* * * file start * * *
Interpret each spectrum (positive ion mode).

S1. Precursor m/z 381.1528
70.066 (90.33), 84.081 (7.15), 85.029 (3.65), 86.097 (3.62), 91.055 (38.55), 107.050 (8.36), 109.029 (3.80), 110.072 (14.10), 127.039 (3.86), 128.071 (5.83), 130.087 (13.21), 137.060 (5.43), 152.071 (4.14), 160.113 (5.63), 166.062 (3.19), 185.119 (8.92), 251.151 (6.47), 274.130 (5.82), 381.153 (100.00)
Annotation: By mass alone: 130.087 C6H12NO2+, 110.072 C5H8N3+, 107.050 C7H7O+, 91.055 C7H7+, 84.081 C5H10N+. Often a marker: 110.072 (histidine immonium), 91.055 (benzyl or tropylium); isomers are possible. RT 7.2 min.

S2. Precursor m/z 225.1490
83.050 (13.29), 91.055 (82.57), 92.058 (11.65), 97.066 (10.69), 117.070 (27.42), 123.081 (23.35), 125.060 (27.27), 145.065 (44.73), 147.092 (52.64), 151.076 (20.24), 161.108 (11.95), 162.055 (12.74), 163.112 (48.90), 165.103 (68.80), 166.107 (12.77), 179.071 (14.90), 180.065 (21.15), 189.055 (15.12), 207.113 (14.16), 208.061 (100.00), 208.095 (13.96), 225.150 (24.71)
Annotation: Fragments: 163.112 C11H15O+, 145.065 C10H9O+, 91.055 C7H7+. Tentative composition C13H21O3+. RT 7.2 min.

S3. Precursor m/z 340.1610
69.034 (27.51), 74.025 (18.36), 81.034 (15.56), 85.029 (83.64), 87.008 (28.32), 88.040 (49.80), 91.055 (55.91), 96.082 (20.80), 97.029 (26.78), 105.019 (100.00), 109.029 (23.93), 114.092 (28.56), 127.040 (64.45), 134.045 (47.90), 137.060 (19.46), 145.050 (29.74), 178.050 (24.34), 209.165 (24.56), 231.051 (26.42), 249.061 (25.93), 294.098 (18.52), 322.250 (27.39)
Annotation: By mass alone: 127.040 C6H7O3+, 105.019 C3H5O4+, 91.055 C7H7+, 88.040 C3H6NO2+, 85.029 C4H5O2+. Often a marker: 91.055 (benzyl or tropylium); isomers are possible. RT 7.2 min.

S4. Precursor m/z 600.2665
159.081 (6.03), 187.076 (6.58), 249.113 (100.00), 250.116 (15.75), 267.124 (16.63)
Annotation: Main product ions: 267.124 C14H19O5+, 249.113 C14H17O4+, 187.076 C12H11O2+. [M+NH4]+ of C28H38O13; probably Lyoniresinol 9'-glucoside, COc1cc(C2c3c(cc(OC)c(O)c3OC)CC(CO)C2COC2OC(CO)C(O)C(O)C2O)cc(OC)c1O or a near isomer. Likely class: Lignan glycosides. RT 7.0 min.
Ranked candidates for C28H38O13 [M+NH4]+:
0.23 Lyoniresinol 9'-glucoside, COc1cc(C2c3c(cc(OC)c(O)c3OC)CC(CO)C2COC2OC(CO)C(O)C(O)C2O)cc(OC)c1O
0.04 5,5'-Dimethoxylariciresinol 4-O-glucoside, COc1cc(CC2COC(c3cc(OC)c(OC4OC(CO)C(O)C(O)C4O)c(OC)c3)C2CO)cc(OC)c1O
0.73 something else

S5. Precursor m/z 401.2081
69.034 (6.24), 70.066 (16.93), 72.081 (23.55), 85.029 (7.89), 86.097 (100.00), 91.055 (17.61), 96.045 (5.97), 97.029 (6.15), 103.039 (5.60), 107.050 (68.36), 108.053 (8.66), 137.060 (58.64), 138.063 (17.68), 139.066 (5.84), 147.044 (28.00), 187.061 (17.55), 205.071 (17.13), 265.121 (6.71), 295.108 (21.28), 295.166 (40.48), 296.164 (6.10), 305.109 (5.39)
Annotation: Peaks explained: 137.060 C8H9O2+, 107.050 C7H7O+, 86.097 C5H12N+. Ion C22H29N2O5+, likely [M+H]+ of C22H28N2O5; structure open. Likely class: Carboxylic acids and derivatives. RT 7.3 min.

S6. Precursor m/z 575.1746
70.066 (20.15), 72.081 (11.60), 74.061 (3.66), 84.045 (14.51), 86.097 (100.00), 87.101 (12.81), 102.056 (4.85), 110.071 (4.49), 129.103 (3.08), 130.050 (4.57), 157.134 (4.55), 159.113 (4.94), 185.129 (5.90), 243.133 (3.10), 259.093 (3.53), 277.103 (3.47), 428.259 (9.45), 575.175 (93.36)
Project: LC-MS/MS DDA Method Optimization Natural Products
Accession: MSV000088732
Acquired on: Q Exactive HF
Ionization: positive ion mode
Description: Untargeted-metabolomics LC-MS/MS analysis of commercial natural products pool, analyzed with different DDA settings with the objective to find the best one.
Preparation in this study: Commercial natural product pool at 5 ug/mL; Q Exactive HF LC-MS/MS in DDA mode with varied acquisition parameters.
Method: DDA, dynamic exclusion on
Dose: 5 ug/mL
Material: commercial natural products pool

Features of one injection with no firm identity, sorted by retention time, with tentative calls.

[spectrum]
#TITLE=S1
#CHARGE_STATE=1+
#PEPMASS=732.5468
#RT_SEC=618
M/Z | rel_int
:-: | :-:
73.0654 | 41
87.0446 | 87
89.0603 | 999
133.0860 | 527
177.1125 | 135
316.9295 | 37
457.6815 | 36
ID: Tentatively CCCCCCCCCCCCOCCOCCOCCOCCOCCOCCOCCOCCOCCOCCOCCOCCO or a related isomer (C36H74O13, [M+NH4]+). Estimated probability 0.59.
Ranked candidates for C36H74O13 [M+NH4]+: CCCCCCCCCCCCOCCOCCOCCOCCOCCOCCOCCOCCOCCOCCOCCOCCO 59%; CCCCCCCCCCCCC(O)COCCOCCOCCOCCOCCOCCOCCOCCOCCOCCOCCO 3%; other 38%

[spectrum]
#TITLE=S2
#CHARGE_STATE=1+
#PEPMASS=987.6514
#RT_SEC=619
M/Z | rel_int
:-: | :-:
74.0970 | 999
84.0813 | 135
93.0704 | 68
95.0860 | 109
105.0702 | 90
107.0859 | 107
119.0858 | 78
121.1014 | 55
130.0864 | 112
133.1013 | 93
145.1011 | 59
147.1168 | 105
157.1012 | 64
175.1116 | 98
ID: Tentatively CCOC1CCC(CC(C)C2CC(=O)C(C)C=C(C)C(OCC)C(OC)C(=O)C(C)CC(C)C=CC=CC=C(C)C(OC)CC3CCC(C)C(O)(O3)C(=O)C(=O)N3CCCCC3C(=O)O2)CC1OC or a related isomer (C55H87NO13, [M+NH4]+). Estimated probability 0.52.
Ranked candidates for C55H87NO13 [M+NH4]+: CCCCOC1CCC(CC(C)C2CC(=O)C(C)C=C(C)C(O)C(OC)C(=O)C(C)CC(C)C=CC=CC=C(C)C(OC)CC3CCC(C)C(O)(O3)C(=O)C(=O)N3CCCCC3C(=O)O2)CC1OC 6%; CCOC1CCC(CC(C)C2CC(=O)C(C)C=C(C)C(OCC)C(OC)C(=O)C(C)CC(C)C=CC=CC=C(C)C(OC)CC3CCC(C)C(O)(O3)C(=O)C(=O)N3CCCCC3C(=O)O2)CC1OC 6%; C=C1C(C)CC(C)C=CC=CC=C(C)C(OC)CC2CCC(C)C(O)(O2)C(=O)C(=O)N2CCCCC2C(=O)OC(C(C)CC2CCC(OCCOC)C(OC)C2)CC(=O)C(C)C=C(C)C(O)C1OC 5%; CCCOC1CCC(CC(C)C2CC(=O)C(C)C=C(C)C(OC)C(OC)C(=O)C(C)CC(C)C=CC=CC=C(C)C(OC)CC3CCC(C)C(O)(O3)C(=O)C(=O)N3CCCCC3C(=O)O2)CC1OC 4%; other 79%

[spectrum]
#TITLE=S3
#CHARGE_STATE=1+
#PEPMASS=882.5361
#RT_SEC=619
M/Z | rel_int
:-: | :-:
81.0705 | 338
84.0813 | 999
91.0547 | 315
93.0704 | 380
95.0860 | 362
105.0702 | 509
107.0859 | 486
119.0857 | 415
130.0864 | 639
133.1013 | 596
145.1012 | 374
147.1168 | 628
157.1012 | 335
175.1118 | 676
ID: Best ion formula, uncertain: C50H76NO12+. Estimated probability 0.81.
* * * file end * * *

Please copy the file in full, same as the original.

Interpret each spectrum (positive ion mode).

S1. Precursor m/z 381.1528
70.066 (90.33), 84.081 (7.15), 85.029 (3.65), 86.097 (3.62), 91.055 (38.55), 107.050 (8.36), 109.029 (3.80), 110.072 (14.10), 127.039 (3.86), 128.071 (5.83), 130.087 (13.21), 137.060 (5.43), 152.071 (4.14), 160.113 (5.63), 166.062 (3.19), 185.119 (8.92), 251.151 (6.47), 274.130 (5.82), 381.153 (100.00)
Annotation: By mass alone: 130.087 C6H12NO2+, 110.072 C5H8N3+, 107.050 C7H7O+, 91.055 C7H7+, 84.081 C5H10N+. Often a marker: 110.072 (histidine immonium), 91.055 (benzyl or tropylium); isomers are possible. RT 7.2 min.

S2. Precursor m/z 225.1490
83.050 (13.29), 91.055 (82.57), 92.058 (11.65), 97.066 (10.69), 117.070 (27.42), 123.081 (23.35), 125.060 (27.27), 145.065 (44.73), 147.092 (52.64), 151.076 (20.24), 161.108 (11.95), 162.055 (12.74), 163.112 (48.90), 165.103 (68.80), 166.107 (12.77), 179.071 (14.90), 180.065 (21.15), 189.055 (15.12), 207.113 (14.16), 208.061 (100.00), 208.095 (13.96), 225.150 (24.71)
Annotation: Fragments: 163.112 C11H15O+, 145.065 C10H9O+, 91.055 C7H7+. Tentative composition C13H21O3+. RT 7.2 min.

S3. Precursor m/z 340.1610
69.034 (27.51), 74.025 (18.36), 81.034 (15.56), 85.029 (83.64), 87.008 (28.32), 88.040 (49.80), 91.055 (55.91), 96.082 (20.80), 97.029 (26.78), 105.019 (100.00), 109.029 (23.93), 114.092 (28.56), 127.040 (64.45), 134.045 (47.90), 137.060 (19.46), 145.050 (29.74), 178.050 (24.34), 209.165 (24.56), 231.051 (26.42), 249.061 (25.93), 294.098 (18.52), 322.250 (27.39)
Annotation: By mass alone: 127.040 C6H7O3+, 105.019 C3H5O4+, 91.055 C7H7+, 88.040 C3H6NO2+, 85.029 C4H5O2+. Often a marker: 91.055 (benzyl or tropylium); isomers are possible. RT 7.2 min.

S4. Precursor m/z 600.2665
159.081 (6.03), 187.076 (6.58), 249.113 (100.00), 250.116 (15.75), 267.124 (16.63)
Annotation: Main product ions: 267.124 C14H19O5+, 249.113 C14H17O4+, 187.076 C12H11O2+. [M+NH4]+ of C28H38O13; probably Lyoniresinol 9'-glucoside, COc1cc(C2c3c(cc(OC)c(O)c3OC)CC(CO)C2COC2OC(CO)C(O)C(O)C2O)cc(OC)c1O or a near isomer. Likely class: Lignan glycosides. RT 7.0 min.
Ranked candidates for C28H38O13 [M+NH4]+:
0.23 Lyoniresinol 9'-glucoside, COc1cc(C2c3c(cc(OC)c(O)c3OC)CC(CO)C2COC2OC(CO)C(O)C(O)C2O)cc(OC)c1O
0.04 5,5'-Dimethoxylariciresinol 4-O-glucoside, COc1cc(CC2COC(c3cc(OC)c(OC4OC(CO)C(O)C(O)C4O)c(OC)c3)C2CO)cc(OC)c1O
0.73 something else

S5. Precursor m/z 401.2081
69.034 (6.24), 70.066 (16.93), 72.081 (23.55), 85.029 (7.89), 86.097 (100.00), 91.055 (17.61), 96.045 (5.97), 97.029 (6.15), 103.039 (5.60), 107.050 (68.36), 108.053 (8.66), 137.060 (58.64), 138.063 (17.68), 139.066 (5.84), 147.044 (28.00), 187.061 (17.55), 205.071 (17.13), 265.121 (6.71), 295.108 (21.28), 295.166 (40.48), 296.164 (6.10), 305.109 (5.39)
Annotation: Peaks explained: 137.060 C8H9O2+, 107.050 C7H7O+, 86.097 C5H12N+. Ion C22H29N2O5+, likely [M+H]+ of C22H28N2O5; structure open. Likely class: Carboxylic acids and derivatives. RT 7.3 min.

S6. Precursor m/z 575.1746
70.066 (20.15), 72.081 (11.60), 74.061 (3.66), 84.045 (14.51), 86.097 (100.00), 87.101 (12.81), 102.056 (4.85), 110.071 (4.49), 129.103 (3.08), 130.050 (4.57), 157.134 (4.55), 159.113 (4.94), 185.129 (5.90), 243.133 (3.10), 259.093 (3.53), 277.103 (3.47), 428.259 (9.45), 575.175 (93.36)
Project: LC-MS/MS DDA Method Optimization Natural Products
Accession: MSV000088732
Acquired on: Q Exactive HF
Ionization: positive ion mode
Description: Untargeted-metabolomics LC-MS/MS analysis of commercial natural products pool, analyzed with different DDA settings with the objective to find the best one.
Preparation in this study: Commercial natural product pool at 5 ug/mL; Q Exactive HF LC-MS/MS in DDA mode with varied acquisition parameters.
Method: DDA, dynamic exclusion on
Dose: 5 ug/mL
Material: commercial natural products pool

Features of one injection with no firm identity, sorted by retention time, with tentative calls.

[spectrum]
#TITLE=S1
#CHARGE_STATE=1+
#PEPMASS=732.5468
#RT_SEC=618
M/Z | rel_int
:-: | :-:
73.0654 | 41
87.0446 | 87
89.0603 | 999
133.0860 | 527
177.1125 | 135
316.9295 | 37
457.6815 | 36
ID: Tentatively CCCCCCCCCCCCOCCOCCOCCOCCOCCOCCOCCOCCOCCOCCOCCOCCO or a related isomer (C36H74O13, [M+NH4]+). Estimated probability 0.59.
Ranked candidates for C36H74O13 [M+NH4]+: CCCCCCCCCCCCOCCOCCOCCOCCOCCOCCOCCOCCOCCOCCOCCOCCO 59%; CCCCCCCCCCCCC(O)COCCOCCOCCOCCOCCOCCOCCOCCOCCOCCOCCO 3%; other 38%

[spectrum]
#TITLE=S2
#CHARGE_STATE=1+
#PEPMASS=987.6514
#RT_SEC=619
M/Z | rel_int
:-: | :-:
74.0970 | 999
84.0813 | 135
93.0704 | 68
95.0860 | 109
105.0702 | 90
107.0859 | 107
119.0858 | 78
121.1014 | 55
130.0864 | 112
133.1013 | 93
145.1011 | 59
147.1168 | 105
157.1012 | 64
175.1116 | 98
ID: Tentatively CCOC1CCC(CC(C)C2CC(=O)C(C)C=C(C)C(OCC)C(OC)C(=O)C(C)CC(C)C=CC=CC=C(C)C(OC)CC3CCC(C)C(O)(O3)C(=O)C(=O)N3CCCCC3C(=O)O2)CC1OC or a related isomer (C55H87NO13, [M+NH4]+). Estimated probability 0.52.
Ranked candidates for C55H87NO13 [M+NH4]+: CCCCOC1CCC(CC(C)C2CC(=O)C(C)C=C(C)C(O)C(OC)C(=O)C(C)CC(C)C=CC=CC=C(C)C(OC)CC3CCC(C)C(O)(O3)C(=O)C(=O)N3CCCCC3C(=O)O2)CC1OC 6%; CCOC1CCC(CC(C)C2CC(=O)C(C)C=C(C)C(OCC)C(OC)C(=O)C(C)CC(C)C=CC=CC=C(C)C(OC)CC3CCC(C)C(O)(O3)C(=O)C(=O)N3CCCCC3C(=O)O2)CC1OC 6%; C=C1C(C)CC(C)C=CC=CC=C(C)C(OC)CC2CCC(C)C(O)(O2)C(=O)C(=O)N2CCCCC2C(=O)OC(C(C)CC2CCC(OCCOC)C(OC)C2)CC(=O)C(C)C=C(C)C(O)C1OC 5%; CCCOC1CCC(CC(C)C2CC(=O)C(C)C=C(C)C(OC)C(OC)C(=O)C(C)CC(C)C=CC=CC=C(C)C(OC)CC3CCC(C)C(O)(O3)C(=O)C(=O)N3CCCCC3C(=O)O2)CC1OC 4%; other 79%

[spectrum]
#TITLE=S3
#CHARGE_STATE=1+
#PEPMASS=882.5361
#RT_SEC=619
M/Z | rel_int
:-: | :-:
81.0705 | 338
84.0813 | 999
91.0547 | 315
93.0704 | 380
95.0860 | 362
105.0702 | 509
107.0859 | 486
119.0857 | 415
130.0864 | 639
133.1013 | 596
145.1012 | 374
147.1168 | 628
157.1012 | 335
175.1118 | 676
ID: Best ion formula, uncertain: C50H76NO12+. Estimated probability 0.81.